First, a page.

If you're moving to another country, in particular one that is not within driving range, you may consider taking your car with you. This is not uncommon, and although it can be costly, it may be more economical than purchasing a car in your new country.
To help you decide if you should move your car, find out how much it will cost to ship it and what exactly you need to do to ensure it makes it to the other side.
There are many companies who offer a port-to-port service, getting you through the process painlessly. Quotes are available online with prices determined by size, weight, origin and the destination. And just like choosing a moving company for your household belongings, check out each company thoroughly. A car is a big ticket item you don't want to lose.
After you receive some quotes, take a look at what you need to do to legally and safely export your car from your present residence.
1. Gather Required Documents
U.S. Customs requires either the original title or certified copy of the title. Only the original certificate of title, or a certified copy of the original, is considered valid proof of ownership. If a certified copy is provided, the certification of the title can only be made by the Department of Motor Vehicles.
If there is a lien on your vehicle, you need to provide a letter from your lien holder.
The letter needs to indicate the vehicle's year, make, model, VIN and must state that you have the authority to ship your car to the destination country. The letter must be printed on original letterhead, be dated and signed and provide a contact name and telephone number.
If your car is new and has never been titled, you can export it by submitting the manufacturer's statement of origin instead of the vehicle's title.
You can obtain the manufacturers statement of origin from your car dealership. The original, plus two copies must be presented to Customs.
2. Prepare Your Vehicle
Customs states that you can't use your car to carry any personal belongings. Your belongings are susceptible to theft, and the entire contents of the car must be declared at Customs. In addition, using your car to export or import illegal substances is subject to seizure and possible personal penalty. It's a good idea to take an inventory of your vehicle's contents and keep that list with you.
Most carriers have specific rules and regulations surrounding what can be left in vehicles. Such items usually include those that are part of the car, such as the spare tire, factory-issued hand tools, first aid kit, fire extinguisher and permanent accessories. Check with your shipper to determine what they will allow your vehicle to carry during transport. Ask how much fuel is allowed to remain in the car as most companies prefer the tank to be less than 1/4 full.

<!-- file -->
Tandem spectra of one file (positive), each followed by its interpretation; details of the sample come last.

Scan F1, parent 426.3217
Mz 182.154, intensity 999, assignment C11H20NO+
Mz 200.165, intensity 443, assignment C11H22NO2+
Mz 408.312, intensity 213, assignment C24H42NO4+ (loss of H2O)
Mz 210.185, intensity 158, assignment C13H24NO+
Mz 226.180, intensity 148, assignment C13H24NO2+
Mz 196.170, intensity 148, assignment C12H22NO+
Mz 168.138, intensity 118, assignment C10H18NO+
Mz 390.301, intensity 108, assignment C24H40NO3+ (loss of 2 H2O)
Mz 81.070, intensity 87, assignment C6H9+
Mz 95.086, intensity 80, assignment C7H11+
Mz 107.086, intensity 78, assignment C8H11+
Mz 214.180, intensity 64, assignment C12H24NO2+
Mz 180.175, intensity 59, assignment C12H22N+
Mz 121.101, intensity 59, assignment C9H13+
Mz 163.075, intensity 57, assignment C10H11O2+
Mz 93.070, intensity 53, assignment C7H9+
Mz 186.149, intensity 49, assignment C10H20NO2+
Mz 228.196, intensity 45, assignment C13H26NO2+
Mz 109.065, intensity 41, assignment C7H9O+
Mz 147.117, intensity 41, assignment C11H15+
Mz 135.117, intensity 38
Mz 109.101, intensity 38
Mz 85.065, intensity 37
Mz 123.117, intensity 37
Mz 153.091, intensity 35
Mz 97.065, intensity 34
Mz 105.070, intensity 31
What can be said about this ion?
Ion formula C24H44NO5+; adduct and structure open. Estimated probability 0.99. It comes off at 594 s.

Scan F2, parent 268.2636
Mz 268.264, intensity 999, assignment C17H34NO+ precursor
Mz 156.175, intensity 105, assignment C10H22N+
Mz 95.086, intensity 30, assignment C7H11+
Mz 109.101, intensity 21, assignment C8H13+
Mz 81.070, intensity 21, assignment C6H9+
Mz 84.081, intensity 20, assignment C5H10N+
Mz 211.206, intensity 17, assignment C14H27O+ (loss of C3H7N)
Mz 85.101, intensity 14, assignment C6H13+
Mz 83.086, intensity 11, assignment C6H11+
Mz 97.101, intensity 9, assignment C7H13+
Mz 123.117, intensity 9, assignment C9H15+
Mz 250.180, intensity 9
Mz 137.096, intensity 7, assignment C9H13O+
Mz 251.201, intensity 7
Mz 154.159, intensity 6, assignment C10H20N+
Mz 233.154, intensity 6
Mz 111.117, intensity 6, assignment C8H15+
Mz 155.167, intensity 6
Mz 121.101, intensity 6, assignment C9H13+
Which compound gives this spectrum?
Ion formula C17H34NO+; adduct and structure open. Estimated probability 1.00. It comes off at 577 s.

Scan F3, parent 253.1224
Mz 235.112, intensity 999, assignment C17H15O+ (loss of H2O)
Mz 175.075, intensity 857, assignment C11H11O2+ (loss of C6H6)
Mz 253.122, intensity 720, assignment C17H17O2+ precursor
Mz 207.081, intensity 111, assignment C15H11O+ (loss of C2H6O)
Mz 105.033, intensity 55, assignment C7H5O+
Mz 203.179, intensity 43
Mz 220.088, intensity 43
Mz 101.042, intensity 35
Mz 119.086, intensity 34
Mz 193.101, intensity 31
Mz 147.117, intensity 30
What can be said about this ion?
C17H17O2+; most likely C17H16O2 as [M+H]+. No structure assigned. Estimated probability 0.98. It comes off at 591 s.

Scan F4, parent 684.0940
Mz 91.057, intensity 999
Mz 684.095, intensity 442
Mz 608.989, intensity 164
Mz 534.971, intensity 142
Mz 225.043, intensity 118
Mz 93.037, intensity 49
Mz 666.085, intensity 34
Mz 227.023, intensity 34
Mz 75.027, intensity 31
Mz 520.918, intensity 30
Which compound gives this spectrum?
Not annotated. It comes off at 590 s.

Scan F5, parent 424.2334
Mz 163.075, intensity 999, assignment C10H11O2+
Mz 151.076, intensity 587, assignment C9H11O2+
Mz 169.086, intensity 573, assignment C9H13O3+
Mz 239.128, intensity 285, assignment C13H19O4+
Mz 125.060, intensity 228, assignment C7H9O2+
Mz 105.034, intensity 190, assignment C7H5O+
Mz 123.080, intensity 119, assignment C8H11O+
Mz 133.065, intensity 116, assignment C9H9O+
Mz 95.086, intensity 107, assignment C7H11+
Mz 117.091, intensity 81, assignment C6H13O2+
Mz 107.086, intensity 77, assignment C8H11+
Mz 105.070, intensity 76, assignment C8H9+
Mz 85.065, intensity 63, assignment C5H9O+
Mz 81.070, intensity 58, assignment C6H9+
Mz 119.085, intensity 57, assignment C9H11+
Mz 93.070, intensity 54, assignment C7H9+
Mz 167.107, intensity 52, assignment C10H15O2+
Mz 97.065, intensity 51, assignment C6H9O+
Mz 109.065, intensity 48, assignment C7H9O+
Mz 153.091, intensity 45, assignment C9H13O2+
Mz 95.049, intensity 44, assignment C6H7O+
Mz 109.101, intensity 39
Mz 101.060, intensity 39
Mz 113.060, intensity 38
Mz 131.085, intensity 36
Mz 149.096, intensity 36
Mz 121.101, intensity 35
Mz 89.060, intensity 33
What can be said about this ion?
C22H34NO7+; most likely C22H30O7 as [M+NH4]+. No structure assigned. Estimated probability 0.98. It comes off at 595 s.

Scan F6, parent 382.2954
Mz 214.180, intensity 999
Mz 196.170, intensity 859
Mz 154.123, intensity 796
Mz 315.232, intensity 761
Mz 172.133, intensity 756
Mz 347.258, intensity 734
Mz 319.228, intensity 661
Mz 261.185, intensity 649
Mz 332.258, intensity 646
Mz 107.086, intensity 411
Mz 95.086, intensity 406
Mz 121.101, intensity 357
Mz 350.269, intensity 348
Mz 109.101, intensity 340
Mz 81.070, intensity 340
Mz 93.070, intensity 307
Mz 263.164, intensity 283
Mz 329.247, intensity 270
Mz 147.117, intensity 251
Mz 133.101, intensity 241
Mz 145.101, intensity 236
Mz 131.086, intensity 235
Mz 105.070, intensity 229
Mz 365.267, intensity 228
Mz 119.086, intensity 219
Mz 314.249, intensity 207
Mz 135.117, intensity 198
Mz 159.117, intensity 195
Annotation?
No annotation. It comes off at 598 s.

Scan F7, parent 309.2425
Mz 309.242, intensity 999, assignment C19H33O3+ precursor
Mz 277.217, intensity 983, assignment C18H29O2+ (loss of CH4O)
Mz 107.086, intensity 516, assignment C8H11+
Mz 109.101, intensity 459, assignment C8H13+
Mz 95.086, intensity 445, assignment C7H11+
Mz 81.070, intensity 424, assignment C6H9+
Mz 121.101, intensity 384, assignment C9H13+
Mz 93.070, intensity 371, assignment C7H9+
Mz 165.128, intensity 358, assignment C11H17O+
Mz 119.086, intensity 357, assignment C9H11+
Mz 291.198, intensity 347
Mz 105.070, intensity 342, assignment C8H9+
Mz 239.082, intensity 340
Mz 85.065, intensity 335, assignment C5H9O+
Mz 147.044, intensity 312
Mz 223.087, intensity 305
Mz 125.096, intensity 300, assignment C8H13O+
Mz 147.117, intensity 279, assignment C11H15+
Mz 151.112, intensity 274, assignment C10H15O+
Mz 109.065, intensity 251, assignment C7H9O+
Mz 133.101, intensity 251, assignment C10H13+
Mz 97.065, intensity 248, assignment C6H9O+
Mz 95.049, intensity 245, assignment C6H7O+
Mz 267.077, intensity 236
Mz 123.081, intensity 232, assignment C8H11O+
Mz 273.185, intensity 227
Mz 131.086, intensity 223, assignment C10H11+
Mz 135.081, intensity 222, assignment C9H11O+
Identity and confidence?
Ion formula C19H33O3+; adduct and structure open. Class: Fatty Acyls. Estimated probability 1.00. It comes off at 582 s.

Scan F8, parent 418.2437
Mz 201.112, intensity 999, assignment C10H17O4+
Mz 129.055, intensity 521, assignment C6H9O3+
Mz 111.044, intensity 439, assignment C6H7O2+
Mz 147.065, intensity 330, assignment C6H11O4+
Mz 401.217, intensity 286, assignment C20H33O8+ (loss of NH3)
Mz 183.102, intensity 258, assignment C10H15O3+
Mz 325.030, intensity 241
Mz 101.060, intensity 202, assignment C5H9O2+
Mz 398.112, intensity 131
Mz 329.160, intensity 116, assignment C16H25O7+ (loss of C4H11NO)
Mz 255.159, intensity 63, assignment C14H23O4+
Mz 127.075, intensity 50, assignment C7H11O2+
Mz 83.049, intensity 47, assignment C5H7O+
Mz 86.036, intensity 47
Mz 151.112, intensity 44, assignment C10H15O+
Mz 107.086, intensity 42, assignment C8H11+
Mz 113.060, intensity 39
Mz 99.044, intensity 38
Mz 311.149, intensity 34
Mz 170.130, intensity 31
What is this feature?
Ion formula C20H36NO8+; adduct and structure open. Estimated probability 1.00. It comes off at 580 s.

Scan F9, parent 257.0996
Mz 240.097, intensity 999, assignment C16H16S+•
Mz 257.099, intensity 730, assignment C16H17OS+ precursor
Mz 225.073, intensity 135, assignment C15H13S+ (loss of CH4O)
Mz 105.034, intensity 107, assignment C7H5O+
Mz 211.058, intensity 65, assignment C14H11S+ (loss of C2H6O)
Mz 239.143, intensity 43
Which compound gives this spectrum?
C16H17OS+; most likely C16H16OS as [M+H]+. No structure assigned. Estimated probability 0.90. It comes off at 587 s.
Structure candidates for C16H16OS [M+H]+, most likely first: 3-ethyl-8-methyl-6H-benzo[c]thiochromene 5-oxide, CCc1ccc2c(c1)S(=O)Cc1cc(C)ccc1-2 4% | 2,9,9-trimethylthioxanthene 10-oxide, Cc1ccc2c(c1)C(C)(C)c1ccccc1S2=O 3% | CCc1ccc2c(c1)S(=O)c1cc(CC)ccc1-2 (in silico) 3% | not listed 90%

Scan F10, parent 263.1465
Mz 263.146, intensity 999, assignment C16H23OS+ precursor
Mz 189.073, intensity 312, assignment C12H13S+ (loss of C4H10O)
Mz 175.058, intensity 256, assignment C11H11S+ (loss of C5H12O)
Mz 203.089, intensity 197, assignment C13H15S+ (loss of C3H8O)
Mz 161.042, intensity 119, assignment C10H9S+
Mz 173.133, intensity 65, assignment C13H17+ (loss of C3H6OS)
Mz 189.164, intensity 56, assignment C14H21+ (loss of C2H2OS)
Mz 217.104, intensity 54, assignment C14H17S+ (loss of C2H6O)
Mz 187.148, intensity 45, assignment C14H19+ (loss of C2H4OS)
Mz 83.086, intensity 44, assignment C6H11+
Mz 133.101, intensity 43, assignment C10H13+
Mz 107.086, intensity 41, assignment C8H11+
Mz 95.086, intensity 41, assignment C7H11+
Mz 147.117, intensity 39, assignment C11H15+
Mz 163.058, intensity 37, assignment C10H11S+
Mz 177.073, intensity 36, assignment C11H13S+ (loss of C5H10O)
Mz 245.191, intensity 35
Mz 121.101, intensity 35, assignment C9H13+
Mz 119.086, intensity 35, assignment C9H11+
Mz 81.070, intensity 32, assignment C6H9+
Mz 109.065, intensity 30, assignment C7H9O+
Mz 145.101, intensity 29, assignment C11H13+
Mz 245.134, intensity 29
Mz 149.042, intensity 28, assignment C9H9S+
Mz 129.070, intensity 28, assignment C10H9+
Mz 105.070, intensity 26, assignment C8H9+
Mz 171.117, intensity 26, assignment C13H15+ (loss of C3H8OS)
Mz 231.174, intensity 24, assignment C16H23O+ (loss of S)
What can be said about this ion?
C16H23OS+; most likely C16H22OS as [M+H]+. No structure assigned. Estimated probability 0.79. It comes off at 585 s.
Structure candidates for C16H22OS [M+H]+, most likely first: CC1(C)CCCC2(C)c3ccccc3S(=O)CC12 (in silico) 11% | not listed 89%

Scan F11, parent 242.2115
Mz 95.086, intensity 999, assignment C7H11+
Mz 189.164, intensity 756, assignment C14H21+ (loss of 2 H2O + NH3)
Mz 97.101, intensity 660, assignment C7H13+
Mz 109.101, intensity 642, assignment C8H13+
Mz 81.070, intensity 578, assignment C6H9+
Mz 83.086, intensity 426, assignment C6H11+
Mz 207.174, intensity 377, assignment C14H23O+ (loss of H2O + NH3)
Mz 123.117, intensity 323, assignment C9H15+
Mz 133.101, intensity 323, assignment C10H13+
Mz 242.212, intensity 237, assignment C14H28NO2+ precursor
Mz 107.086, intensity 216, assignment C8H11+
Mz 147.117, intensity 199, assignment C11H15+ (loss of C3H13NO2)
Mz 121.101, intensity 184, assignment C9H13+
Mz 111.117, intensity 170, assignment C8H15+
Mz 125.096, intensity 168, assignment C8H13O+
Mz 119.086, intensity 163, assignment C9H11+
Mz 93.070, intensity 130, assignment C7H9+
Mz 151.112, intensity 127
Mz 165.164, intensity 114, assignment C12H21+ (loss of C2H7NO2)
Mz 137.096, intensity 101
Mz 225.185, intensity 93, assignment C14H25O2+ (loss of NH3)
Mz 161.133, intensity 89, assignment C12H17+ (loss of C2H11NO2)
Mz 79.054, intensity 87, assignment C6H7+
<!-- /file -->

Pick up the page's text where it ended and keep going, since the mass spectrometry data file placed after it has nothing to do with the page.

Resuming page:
And finally, clean your car inside and out. Make sure the undercarriage is free from dirt and debris. Customs will inspect your car thoroughly, checking for pests and soil that could potentially contaminate local agriculture.
3. Purchase Marine Insurance
You should purchase marine insurance to cover your car for the actual time it will spend on the ocean. The ocean carrier will have insurance to cover the goods it's transporting; however, it is minimal and will not replace your vehicle should damage or loss occur. Ask your carrier what is covered, then weigh the cost of purchasing additional coverage.
And as with any move, before you purchase additional insurance, check your current policy to see if they cover marine insurance or if you can purchase it through them.
4. Find Out About Customs Duty, Taxes and Additional Charges
Before you leave, contact the Consulate of your destination country to find out the rules and regulations surrounding customs duty and sales tax. Paying these costs sometimes depend on your employment status, residence status and how long you've owned your car.
Your carrier should also be able to help you by either providing you with the importation requirements or with a name of someone you could contact in your destination country. Either way, find out ahead of time, so you're prepared.
Also find out from your carrier if there will be any port handling charges. Most ports will charge fees for terminal handling, off-loading and for documentation. Each port varies in amount charged, so ask your shipper for an estimate of these fees and add them to your total moving cost.